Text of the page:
A three-star 2015 signee, Carr was rated as the No. 49 back in the country by 247sports.com.

As a true freshman last season, Carr was fourth on the Buffaloes with 272 yards rushing on 66 carries.  He also added 52 yards on five receptions.

A statement from CU head coach Mike MacIntyre at the time of his transfer said that “Patrick is a fine young man who needs to move closer to home back in Texas for family reasons.” He was the No. 84 player at any position in the state of Texas coming out of The Woodlands.

Cory Butler-Byrd ‘partially reinstated’ by Utah

SALT LAKE CITY, UT - OCTOBER 10: Wide receiver Trevor Davis #9 of the California Golden Bears catches a touchdown pass in front of Cory Butler-Byrd #16 of the Utah Utes during their game at Rice-Eccles Stadium on October 10, 2015 in Salt Lake City, Utah. (Photo by Gene Sweeney Jr./Getty Images)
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And Cory Butler-Byrd‘s trek out of Kyle Whittingham‘s doghouse has officially commenced in earnest.

Monday, the Utah wide receiver pleaded guilty as part of a plea deal in connection to an incident last month in which he allegedly damaged police property.  The criminal mischief charge will be dismissed if he, among other stipulations, stays clean for the next year.

Butler-Byrd had been indefinitely suspended from the program since the initial incident.  Tuesday, the football program announced in a press release that “Whittingham has reinstated Cory Butler-Byrd to the team for practice and other team activities, effective immediately.”  However, he remains indefinitely suspended from participating in games.

“There is no timetable for his potential return to competition and he will not be available to the media for comment this season,” the release added.

After transferring to the Utes from the junior college ranks, Butler-Byrd began his FBS career as a cornerback.  He began the transition to receiver during the 2015 season, then exited spring practice this year as the starter as a slot receiver for the Utes.

Butler-Byrd started five games last season as a corner/receiver (three at CB, two at WR), intercepting three passes and catching one pass for a 54-yard touchdown.  He also returned eight kicks for 233 yards and a touchdown.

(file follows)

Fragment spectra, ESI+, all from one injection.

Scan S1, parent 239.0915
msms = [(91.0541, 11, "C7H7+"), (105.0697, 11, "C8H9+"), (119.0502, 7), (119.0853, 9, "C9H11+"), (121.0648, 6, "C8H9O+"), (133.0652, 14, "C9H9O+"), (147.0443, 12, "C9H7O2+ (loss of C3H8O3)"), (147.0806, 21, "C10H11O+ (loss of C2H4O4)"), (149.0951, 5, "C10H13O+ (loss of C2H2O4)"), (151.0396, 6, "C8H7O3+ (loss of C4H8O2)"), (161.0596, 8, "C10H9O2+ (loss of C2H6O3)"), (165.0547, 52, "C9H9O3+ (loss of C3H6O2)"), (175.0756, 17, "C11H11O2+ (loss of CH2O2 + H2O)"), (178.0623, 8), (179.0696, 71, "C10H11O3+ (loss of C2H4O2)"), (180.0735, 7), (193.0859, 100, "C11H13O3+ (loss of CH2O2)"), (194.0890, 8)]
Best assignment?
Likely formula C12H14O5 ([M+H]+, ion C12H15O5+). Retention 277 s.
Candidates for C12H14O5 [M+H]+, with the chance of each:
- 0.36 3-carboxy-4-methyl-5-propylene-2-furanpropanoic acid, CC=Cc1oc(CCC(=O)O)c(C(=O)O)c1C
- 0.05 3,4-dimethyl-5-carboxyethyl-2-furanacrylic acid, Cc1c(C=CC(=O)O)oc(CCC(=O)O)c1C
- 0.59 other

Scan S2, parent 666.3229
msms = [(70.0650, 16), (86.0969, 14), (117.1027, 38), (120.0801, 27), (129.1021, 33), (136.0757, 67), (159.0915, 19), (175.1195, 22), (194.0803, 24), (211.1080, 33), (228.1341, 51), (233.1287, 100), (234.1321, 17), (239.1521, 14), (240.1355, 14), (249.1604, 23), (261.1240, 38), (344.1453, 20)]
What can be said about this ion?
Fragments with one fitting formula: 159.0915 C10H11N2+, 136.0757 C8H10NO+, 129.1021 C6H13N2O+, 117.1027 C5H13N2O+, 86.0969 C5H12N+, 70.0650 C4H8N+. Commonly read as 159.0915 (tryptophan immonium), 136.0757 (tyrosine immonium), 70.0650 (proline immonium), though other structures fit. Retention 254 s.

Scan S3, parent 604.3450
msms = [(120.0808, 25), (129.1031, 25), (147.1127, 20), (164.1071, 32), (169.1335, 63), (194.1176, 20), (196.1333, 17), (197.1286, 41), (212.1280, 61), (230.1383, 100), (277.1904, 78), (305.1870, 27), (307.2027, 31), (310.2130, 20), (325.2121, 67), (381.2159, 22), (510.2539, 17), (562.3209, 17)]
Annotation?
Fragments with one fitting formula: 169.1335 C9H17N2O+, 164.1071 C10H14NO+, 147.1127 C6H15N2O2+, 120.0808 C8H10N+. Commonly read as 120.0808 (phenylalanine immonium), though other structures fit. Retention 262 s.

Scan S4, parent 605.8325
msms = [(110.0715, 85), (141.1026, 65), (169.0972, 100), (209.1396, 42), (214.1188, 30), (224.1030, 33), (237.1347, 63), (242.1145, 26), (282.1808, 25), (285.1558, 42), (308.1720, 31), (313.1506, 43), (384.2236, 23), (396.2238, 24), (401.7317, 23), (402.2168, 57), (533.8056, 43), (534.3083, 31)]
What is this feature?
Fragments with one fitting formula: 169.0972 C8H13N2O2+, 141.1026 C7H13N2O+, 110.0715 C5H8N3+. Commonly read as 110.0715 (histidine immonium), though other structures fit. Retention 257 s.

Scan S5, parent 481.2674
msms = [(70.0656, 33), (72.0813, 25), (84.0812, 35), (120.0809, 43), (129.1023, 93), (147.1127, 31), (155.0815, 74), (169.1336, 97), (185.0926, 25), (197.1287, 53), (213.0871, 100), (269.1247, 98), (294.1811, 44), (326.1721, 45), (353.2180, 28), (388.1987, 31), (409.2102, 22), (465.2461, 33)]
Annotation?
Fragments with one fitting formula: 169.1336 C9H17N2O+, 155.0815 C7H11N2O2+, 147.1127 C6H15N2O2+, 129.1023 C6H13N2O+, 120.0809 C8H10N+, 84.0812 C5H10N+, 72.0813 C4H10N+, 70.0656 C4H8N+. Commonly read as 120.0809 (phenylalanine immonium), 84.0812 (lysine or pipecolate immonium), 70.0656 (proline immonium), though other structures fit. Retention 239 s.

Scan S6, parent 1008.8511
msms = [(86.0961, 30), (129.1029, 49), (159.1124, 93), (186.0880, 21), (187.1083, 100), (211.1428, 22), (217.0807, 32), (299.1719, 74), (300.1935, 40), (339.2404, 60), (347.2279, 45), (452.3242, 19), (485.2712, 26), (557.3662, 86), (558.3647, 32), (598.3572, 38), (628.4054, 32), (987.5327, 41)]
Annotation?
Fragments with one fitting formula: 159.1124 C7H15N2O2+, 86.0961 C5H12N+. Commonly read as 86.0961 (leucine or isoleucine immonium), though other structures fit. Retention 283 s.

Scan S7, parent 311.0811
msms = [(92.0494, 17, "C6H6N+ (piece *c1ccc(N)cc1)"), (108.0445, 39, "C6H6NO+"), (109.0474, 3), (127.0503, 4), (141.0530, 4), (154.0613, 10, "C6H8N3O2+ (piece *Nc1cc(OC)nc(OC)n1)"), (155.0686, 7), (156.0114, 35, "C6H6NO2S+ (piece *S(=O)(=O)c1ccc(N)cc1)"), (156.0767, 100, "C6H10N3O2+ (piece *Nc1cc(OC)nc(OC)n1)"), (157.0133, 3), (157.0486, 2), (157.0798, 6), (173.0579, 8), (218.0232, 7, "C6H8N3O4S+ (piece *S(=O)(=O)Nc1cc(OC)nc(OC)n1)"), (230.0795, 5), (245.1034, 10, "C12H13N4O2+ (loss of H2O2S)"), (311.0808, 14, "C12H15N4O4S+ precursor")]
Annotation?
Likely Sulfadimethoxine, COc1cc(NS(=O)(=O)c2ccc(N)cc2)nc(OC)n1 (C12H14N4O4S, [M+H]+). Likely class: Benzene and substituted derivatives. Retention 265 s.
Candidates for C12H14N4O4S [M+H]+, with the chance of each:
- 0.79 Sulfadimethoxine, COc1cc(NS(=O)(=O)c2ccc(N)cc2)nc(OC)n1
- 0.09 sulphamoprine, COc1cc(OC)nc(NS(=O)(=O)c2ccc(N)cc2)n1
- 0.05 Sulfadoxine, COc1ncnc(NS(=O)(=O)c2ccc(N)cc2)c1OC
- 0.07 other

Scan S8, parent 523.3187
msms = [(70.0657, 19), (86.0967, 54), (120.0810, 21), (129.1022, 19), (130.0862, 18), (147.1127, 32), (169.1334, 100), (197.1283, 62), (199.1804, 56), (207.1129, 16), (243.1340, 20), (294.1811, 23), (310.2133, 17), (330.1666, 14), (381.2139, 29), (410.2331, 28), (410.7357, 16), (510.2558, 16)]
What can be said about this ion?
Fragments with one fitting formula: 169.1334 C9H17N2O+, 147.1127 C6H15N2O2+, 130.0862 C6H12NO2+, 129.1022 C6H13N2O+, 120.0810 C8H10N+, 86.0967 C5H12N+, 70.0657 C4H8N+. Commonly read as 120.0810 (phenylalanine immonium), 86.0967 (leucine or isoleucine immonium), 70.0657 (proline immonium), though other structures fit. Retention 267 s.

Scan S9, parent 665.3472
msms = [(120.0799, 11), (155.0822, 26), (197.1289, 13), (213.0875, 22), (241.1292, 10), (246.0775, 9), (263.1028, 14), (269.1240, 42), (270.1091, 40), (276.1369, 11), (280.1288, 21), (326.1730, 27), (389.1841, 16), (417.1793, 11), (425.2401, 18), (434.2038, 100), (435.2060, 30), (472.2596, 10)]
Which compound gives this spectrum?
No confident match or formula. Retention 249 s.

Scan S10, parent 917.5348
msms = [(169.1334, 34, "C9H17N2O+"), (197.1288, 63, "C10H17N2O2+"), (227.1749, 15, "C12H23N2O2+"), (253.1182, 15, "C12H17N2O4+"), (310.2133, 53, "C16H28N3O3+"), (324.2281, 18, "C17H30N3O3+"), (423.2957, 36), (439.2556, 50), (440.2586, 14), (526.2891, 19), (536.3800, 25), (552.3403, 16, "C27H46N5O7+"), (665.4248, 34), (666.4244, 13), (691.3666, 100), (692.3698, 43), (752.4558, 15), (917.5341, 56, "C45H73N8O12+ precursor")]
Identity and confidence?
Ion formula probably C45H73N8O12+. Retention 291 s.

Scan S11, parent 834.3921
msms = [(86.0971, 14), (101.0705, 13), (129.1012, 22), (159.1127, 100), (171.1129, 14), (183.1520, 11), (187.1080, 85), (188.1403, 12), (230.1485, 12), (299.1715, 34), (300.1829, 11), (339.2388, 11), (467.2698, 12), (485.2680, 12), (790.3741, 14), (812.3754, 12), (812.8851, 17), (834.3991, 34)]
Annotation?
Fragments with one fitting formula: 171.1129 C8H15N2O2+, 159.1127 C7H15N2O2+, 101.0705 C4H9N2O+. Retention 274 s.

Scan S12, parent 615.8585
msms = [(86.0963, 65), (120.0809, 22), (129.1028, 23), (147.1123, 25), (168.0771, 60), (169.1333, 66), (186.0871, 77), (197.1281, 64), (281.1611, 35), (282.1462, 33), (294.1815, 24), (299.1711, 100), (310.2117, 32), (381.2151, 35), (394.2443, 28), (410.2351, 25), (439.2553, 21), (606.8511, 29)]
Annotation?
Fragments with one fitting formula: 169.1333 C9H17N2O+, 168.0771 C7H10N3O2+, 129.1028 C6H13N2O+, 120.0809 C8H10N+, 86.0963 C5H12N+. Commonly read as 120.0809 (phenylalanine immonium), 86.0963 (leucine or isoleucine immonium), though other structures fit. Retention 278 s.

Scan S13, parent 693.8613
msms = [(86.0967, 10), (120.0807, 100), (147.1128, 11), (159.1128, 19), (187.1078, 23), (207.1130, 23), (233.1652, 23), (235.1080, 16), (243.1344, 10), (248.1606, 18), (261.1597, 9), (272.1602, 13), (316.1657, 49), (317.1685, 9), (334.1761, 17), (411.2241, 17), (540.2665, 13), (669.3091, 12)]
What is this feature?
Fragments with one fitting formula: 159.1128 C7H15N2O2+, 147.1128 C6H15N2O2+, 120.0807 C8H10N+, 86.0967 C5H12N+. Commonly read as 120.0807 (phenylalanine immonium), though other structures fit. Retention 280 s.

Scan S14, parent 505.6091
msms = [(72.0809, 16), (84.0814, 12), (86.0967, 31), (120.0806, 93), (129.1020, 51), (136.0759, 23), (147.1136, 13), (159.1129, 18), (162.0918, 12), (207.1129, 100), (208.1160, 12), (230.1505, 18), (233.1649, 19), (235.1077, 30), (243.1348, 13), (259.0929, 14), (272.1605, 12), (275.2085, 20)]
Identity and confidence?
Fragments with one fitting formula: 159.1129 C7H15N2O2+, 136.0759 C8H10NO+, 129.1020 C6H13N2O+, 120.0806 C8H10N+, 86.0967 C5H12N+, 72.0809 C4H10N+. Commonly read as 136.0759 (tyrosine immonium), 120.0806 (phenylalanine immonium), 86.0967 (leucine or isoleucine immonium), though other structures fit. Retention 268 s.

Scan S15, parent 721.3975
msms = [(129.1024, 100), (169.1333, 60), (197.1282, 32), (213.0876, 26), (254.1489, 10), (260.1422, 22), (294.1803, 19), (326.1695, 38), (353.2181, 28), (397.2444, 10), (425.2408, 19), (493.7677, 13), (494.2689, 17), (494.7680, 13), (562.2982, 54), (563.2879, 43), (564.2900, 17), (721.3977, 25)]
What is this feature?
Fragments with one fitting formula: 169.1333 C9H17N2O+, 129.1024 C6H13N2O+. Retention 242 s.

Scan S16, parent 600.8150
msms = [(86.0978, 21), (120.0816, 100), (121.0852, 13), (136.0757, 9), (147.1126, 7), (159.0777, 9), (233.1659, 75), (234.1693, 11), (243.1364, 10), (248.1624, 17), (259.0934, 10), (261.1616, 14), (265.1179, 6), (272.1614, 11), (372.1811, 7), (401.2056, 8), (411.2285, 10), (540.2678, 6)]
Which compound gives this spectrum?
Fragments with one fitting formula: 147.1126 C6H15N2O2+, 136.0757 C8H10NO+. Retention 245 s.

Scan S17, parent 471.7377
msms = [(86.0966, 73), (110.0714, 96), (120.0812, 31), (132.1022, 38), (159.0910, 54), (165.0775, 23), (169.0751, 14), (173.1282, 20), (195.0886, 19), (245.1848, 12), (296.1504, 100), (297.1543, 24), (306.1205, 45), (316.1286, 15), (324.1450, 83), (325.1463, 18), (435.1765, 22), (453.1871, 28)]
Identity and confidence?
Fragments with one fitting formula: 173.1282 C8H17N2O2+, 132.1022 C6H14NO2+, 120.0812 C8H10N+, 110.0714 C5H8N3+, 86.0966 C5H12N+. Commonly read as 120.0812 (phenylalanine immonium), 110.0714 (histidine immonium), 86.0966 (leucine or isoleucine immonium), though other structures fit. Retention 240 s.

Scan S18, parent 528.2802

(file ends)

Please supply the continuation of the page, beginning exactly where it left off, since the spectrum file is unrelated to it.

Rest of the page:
Raymon Minor reverses transfer course, returns to Virginia Tech

ATLANTA - SEPTEMBER 05:   A cheerleader runs a flag for the Virginia Tech Hokies across the field against the Alabama Crimson Tide during the Chick-fil-A Kickoff Game at Georgia Dome on September 5, 2009 in Atlanta, Georgia.  (Photo by Kevin C. Cox/Getty Images)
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In mid-August, Virginia Tech announced that Raymon Minor had decided to leave first-year head coach Justin Fuente‘s Hokies football program and transfer elsewhere.  Exactly 11 days later?

Tuesday, Fuente confirmed that Minor has returned to the team and will play for the Hokies in 2016.  The linebacker won’t be returning on scholarship; rather, he’ll continue his career in Blacksburg as a walk-on.

It’s not clear what the impetus was for Minor’s change of heart.

247Sports.com had Minor rated as a four-star prospect in the Class of 2014, with the recruiting website putting him as the No. 19 athlete in the country and the No. 9 player at any position in the state of Virginia.  The only recruits rated higher than Minor in the Hokies’ class that year were safety Holland Fisher and running back Shai McKenzie.

After redshirting as a true freshman, Minor played in eight games last season.

PHOTOS: Nebraska unveils new chrome alternative uniforms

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Personally, I think Nebraska’s plain, simple, traditional uniforms were among the best in all of sports but alas, I’m not the target audience.  Nor have I been for 20-plus years.

Regardless, NU’s target audience is likely pleased this afternoon as the Cornhuskers, along with apparel supplier adidas, unveiled Tuesday what is being called Husker Chrome alternate uniforms.  The release states that the new uniforms are “inspired by the city of Lincoln, Nebraska, also know as the “Star City,” and “blend crisp, modernized design with a tribute to Nebraska’s clean, classic signature look.”

Translation: “we’re hoping these appeal to recruits and current players as well as our extremely loyal and rabid fan base.”

The helmets, for what it’s worth, aren’t really that bad. At all.  From the release:

As a tribute to the traditional aesthetic of the Cornhuskers football program, the helmet features a metallic red “N” logo on the sides and is accented with player numbers featured in metallic red and metallic chrome outlining on the back of the helmet, showcasing the Star City’s ability to shine.

The new uniforms, which you can see below, will make their debut for the Sept. 24 game against Northwestern in Lincoln.